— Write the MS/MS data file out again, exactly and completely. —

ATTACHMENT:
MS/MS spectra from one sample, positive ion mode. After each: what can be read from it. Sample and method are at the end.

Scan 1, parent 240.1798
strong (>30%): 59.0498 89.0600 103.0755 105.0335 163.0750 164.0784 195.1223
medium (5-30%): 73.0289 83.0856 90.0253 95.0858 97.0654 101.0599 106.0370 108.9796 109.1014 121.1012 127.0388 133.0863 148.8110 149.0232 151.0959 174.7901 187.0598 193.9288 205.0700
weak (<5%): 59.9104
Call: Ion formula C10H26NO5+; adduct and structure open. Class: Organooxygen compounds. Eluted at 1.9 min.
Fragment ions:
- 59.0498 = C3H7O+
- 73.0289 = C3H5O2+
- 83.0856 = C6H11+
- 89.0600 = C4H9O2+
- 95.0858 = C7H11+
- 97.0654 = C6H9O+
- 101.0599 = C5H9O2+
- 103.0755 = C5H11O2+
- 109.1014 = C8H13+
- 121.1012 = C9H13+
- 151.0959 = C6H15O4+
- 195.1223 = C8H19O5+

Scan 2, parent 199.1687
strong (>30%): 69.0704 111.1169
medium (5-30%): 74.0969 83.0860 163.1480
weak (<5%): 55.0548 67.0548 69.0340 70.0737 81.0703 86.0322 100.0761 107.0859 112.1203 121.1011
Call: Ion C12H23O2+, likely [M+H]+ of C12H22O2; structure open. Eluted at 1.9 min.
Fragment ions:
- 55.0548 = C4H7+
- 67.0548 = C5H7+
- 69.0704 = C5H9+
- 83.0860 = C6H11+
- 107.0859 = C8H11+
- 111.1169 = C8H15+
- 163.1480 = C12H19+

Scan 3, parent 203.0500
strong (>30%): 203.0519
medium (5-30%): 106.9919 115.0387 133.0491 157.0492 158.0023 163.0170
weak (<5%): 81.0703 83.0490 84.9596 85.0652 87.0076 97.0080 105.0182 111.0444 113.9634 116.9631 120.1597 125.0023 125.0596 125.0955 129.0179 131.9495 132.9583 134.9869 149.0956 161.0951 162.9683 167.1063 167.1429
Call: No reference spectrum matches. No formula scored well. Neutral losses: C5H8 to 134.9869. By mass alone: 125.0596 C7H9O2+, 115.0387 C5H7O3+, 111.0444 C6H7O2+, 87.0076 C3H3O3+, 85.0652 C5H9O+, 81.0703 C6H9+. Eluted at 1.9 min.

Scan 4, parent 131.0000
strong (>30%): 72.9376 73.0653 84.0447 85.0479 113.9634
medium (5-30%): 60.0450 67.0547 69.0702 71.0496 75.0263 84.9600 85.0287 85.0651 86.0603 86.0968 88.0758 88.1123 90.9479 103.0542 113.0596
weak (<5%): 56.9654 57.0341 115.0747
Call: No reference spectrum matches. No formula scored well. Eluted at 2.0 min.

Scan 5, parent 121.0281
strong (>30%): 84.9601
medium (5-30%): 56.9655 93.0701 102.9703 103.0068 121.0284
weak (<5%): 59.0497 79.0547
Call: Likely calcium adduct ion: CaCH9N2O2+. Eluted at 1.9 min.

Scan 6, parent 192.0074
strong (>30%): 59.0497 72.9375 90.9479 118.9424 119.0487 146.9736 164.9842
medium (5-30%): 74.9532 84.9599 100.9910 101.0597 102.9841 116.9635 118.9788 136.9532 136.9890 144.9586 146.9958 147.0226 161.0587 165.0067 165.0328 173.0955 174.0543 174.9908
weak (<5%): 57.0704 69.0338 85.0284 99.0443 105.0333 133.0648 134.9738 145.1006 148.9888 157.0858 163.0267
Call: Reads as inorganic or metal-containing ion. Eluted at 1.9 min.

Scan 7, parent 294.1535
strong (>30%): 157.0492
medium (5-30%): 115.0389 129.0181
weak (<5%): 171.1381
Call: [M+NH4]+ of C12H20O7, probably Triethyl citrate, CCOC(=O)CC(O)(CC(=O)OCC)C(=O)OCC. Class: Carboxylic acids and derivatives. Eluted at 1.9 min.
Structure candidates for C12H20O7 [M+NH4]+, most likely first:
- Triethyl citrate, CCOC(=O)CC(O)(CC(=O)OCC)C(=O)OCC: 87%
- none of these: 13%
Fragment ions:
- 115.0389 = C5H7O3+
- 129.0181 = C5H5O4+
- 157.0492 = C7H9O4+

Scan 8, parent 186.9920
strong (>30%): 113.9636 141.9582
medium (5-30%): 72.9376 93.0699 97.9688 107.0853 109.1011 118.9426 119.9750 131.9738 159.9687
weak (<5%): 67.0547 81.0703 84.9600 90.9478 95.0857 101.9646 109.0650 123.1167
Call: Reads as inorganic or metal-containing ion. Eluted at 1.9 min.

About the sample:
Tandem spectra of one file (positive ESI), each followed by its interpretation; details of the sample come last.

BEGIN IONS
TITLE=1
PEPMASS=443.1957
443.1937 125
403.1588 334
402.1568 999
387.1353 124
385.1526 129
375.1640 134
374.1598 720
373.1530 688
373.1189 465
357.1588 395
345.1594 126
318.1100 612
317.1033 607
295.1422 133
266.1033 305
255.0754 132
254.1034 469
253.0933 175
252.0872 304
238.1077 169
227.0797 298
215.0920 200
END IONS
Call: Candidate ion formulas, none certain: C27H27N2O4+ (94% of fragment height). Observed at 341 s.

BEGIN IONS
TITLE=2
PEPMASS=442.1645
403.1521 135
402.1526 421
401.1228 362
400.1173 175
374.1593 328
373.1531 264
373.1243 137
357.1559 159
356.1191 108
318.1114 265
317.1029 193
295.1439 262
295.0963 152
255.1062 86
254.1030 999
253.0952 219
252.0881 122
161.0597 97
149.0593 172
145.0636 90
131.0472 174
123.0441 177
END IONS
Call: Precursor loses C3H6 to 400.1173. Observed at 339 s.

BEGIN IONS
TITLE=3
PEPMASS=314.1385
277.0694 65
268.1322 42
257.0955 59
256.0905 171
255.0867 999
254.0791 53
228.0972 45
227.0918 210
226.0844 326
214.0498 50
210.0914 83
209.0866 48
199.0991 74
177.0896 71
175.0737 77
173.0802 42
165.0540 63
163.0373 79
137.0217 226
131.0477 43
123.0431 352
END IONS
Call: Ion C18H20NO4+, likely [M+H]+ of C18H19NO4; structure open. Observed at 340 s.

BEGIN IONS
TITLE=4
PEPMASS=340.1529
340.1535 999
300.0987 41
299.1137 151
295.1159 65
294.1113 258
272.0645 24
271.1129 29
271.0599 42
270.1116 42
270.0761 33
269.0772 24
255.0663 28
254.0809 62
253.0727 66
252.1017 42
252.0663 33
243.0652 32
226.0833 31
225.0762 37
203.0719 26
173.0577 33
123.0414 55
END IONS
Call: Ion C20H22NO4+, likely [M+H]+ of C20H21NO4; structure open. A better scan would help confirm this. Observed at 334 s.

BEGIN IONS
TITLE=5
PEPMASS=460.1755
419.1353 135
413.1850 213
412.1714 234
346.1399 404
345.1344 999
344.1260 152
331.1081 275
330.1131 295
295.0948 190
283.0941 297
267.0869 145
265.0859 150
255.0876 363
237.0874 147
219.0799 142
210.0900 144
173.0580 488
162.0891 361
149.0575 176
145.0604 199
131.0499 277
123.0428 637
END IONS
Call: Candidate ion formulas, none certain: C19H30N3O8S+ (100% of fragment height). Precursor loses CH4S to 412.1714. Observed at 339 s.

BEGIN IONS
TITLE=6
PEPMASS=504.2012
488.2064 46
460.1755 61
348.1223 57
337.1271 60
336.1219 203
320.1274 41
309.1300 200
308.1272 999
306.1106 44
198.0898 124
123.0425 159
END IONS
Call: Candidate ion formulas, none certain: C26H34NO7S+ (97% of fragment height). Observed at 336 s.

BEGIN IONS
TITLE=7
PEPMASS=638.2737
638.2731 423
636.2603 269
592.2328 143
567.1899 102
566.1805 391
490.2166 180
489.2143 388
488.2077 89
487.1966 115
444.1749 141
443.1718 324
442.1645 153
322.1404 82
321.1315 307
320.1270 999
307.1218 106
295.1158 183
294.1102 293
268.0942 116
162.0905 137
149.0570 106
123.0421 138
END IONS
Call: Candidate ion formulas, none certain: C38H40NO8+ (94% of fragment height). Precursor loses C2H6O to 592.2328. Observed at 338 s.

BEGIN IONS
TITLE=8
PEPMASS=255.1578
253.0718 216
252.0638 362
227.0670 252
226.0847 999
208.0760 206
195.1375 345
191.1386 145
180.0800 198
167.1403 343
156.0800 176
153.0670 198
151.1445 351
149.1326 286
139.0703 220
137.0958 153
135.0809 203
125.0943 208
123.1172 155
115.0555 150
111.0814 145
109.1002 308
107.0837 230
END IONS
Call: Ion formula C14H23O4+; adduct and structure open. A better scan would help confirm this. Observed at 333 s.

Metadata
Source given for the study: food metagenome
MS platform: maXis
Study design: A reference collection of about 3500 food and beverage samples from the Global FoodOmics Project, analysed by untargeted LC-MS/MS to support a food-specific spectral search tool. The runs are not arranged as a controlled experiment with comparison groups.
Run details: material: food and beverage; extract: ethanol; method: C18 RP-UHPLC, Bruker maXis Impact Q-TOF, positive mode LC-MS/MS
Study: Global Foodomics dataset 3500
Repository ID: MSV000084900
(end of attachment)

MS/MS spectra from one sample, positive ion mode. After each: what can be read from it. Sample and method are at the end.

Scan 1, parent 240.1798
strong (>30%): 59.0498 89.0600 103.0755 105.0335 163.0750 164.0784 195.1223
medium (5-30%): 73.0289 83.0856 90.0253 95.0858 97.0654 101.0599 106.0370 108.9796 109.1014 121.1012 127.0388 133.0863 148.8110 149.0232 151.0959 174.7901 187.0598 193.9288 205.0700
weak (<5%): 59.9104
Call: Ion formula C10H26NO5+; adduct and structure open. Class: Organooxygen compounds. Eluted at 1.9 min.
Fragment ions:
- 59.0498 = C3H7O+
- 73.0289 = C3H5O2+
- 83.0856 = C6H11+
- 89.0600 = C4H9O2+
- 95.0858 = C7H11+
- 97.0654 = C6H9O+
- 101.0599 = C5H9O2+
- 103.0755 = C5H11O2+
- 109.1014 = C8H13+
- 121.1012 = C9H13+
- 151.0959 = C6H15O4+
- 195.1223 = C8H19O5+

Scan 2, parent 199.1687
strong (>30%): 69.0704 111.1169
medium (5-30%): 74.0969 83.0860 163.1480
weak (<5%): 55.0548 67.0548 69.0340 70.0737 81.0703 86.0322 100.0761 107.0859 112.1203 121.1011
Call: Ion C12H23O2+, likely [M+H]+ of C12H22O2; structure open. Eluted at 1.9 min.
Fragment ions:
- 55.0548 = C4H7+
- 67.0548 = C5H7+
- 69.0704 = C5H9+
- 83.0860 = C6H11+
- 107.0859 = C8H11+
- 111.1169 = C8H15+
- 163.1480 = C12H19+

Scan 3, parent 203.0500
strong (>30%): 203.0519
medium (5-30%): 106.9919 115.0387 133.0491 157.0492 158.0023 163.0170
weak (<5%): 81.0703 83.0490 84.9596 85.0652 87.0076 97.0080 105.0182 111.0444 113.9634 116.9631 120.1597 125.0023 125.0596 125.0955 129.0179 131.9495 132.9583 134.9869 149.0956 161.0951 162.9683 167.1063 167.1429
Call: No reference spectrum matches. No formula scored well. Neutral losses: C5H8 to 134.9869. By mass alone: 125.0596 C7H9O2+, 115.0387 C5H7O3+, 111.0444 C6H7O2+, 87.0076 C3H3O3+, 85.0652 C5H9O+, 81.0703 C6H9+. Eluted at 1.9 min.

Scan 4, parent 131.0000
strong (>30%): 72.9376 73.0653 84.0447 85.0479 113.9634
medium (5-30%): 60.0450 67.0547 69.0702 71.0496 75.0263 84.9600 85.0287 85.0651 86.0603 86.0968 88.0758 88.1123 90.9479 103.0542 113.0596
weak (<5%): 56.9654 57.0341 115.0747
Call: No reference spectrum matches. No formula scored well. Eluted at 2.0 min.

Scan 5, parent 121.0281
strong (>30%): 84.9601
medium (5-30%): 56.9655 93.0701 102.9703 103.0068 121.0284
weak (<5%): 59.0497 79.0547
Call: Likely calcium adduct ion: CaCH9N2O2+. Eluted at 1.9 min.

Scan 6, parent 192.0074
strong (>30%): 59.0497 72.9375 90.9479 118.9424 119.0487 146.9736 164.9842
medium (5-30%): 74.9532 84.9599 100.9910 101.0597 102.9841 116.9635 118.9788 136.9532 136.9890 144.9586 146.9958 147.0226 161.0587 165.0067 165.0328 173.0955 174.0543 174.9908
weak (<5%): 57.0704 69.0338 85.0284 99.0443 105.0333 133.0648 134.9738 145.1006 148.9888 157.0858 163.0267
Call: Reads as inorganic or metal-containing ion. Eluted at 1.9 min.

Scan 7, parent 294.1535
strong (>30%): 157.0492
medium (5-30%): 115.0389 129.0181
weak (<5%): 171.1381
Call: [M+NH4]+ of C12H20O7, probably Triethyl citrate, CCOC(=O)CC(O)(CC(=O)OCC)C(=O)OCC. Class: Carboxylic acids and derivatives. Eluted at 1.9 min.
Structure candidates for C12H20O7 [M+NH4]+, most likely first:
- Triethyl citrate, CCOC(=O)CC(O)(CC(=O)OCC)C(=O)OCC: 87%
- none of these: 13%
Fragment ions:
- 115.0389 = C5H7O3+
- 129.0181 = C5H5O4+
- 157.0492 = C7H9O4+

Scan 8, parent 186.9920
strong (>30%): 113.9636 141.9582
medium (5-30%): 72.9376 93.0699 97.9688 107.0853 109.1011 118.9426 119.9750 131.9738 159.9687
weak (<5%): 67.0547 81.0703 84.9600 90.9478 95.0857 101.9646 109.0650 123.1167
Call: Reads as inorganic or metal-containing ion. Eluted at 1.9 min.

About the sample:
Tandem spectra of one file (positive ESI), each followed by its interpretation; details of the sample come last.

BEGIN IONS
TITLE=1
PEPMASS=443.1957
443.1937 125
403.1588 334
402.1568 999
387.1353 124
385.1526 129
375.1640 134
374.1598 720
373.1530 688
373.1189 465
357.1588 395
345.1594 126
318.1100 612
317.1033 607
295.1422 133
266.1033 305
255.0754 132
254.1034 469
253.0933 175
252.0872 304
238.1077 169
227.0797 298
215.0920 200
END IONS
Call: Candidate ion formulas, none certain: C27H27N2O4+ (94% of fragment height). Observed at 341 s.

BEGIN IONS
TITLE=2
PEPMASS=442.1645
403.1521 135
402.1526 421
401.1228 362
400.1173 175
374.1593 328
373.1531 264
373.1243 137
357.1559 159
356.1191 108
318.1114 265
317.1029 193
295.1439 262
295.0963 152
255.1062 86
254.1030 999
253.0952 219
252.0881 122
161.0597 97
149.0593 172
145.0636 90
131.0472 174
123.0441 177
END IONS
Call: Precursor loses C3H6 to 400.1173. Observed at 339 s.

BEGIN IONS
TITLE=3
PEPMASS=314.1385
277.0694 65
268.1322 42
257.0955 59
256.0905 171
255.0867 999
254.0791 53
228.0972 45
227.0918 210
226.0844 326
214.0498 50
210.0914 83
209.0866 48
199.0991 74
177.0896 71
175.0737 77
173.0802 42
165.0540 63
163.0373 79
137.0217 226
131.0477 43
123.0431 352
END IONS
Call: Ion C18H20NO4+, likely [M+H]+ of C18H19NO4; structure open. Observed at 340 s.

BEGIN IONS
TITLE=4
PEPMASS=340.1529
340.1535 999
300.0987 41
299.1137 151
295.1159 65
294.1113 258
272.0645 24
271.1129 29
271.0599 42
270.1116 42
270.0761 33
269.0772 24
255.0663 28
254.0809 62
253.0727 66
252.1017 42
252.0663 33
243.0652 32
226.0833 31
225.0762 37
203.0719 26
173.0577 33
123.0414 55
END IONS
Call: Ion C20H22NO4+, likely [M+H]+ of C20H21NO4; structure open. A better scan would help confirm this. Observed at 334 s.

BEGIN IONS
TITLE=5
PEPMASS=460.1755
419.1353 135
413.1850 213
412.1714 234
346.1399 404
345.1344 999
344.1260 152
331.1081 275
330.1131 295
295.0948 190
283.0941 297
267.0869 145
265.0859 150
255.0876 363
237.0874 147
219.0799 142
210.0900 144
173.0580 488
162.0891 361
149.0575 176
145.0604 199
131.0499 277
123.0428 637
END IONS
Call: Candidate ion formulas, none certain: C19H30N3O8S+ (100% of fragment height). Precursor loses CH4S to 412.1714. Observed at 339 s.

BEGIN IONS
TITLE=6
PEPMASS=504.2012
488.2064 46
460.1755 61
348.1223 57
337.1271 60
336.1219 203
320.1274 41
309.1300 200
308.1272 999
306.1106 44
198.0898 124
123.0425 159
END IONS
Call: Candidate ion formulas, none certain: C26H34NO7S+ (97% of fragment height). Observed at 336 s.

BEGIN IONS
TITLE=7
PEPMASS=638.2737
638.2731 423
636.2603 269
592.2328 143
567.1899 102
566.1805 391
490.2166 180
489.2143 388
488.2077 89
487.1966 115
444.1749 141
443.1718 324
442.1645 153
322.1404 82
321.1315 307
320.1270 999
307.1218 106
295.1158 183
294.1102 293
268.0942 116
162.0905 137
149.0570 106
123.0421 138
END IONS
Call: Candidate ion formulas, none certain: C38H40NO8+ (94% of fragment height). Precursor loses C2H6O to 592.2328. Observed at 338 s.

BEGIN IONS
TITLE=8
PEPMASS=255.1578
253.0718 216
252.0638 362
227.0670 252
226.0847 999
208.0760 206
195.1375 345
191.1386 145
180.0800 198
167.1403 343
156.0800 176
153.0670 198
151.1445 351
149.1326 286
139.0703 220
137.0958 153
135.0809 203
125.0943 208
123.1172 155
115.0555 150
111.0814 145
109.1002 308
107.0837 230
END IONS
Call: Ion formula C14H23O4+; adduct and structure open. A better scan would help confirm this. Observed at 333 s.

Metadata
Source given for the study: food metagenome
MS platform: maXis
Study design: A reference collection of about 3500 food and beverage samples from the Global FoodOmics Project, analysed by untargeted LC-MS/MS to support a food-specific spectral search tool. The runs are not arranged as a controlled experiment with comparison groups.
Run details: material: food and beverage; extract: ethanol; method: C18 RP-UHPLC, Bruker maXis Impact Q-TOF, positive mode LC-MS/MS
Study: Global Foodomics dataset 3500
Repository ID: MSV000084900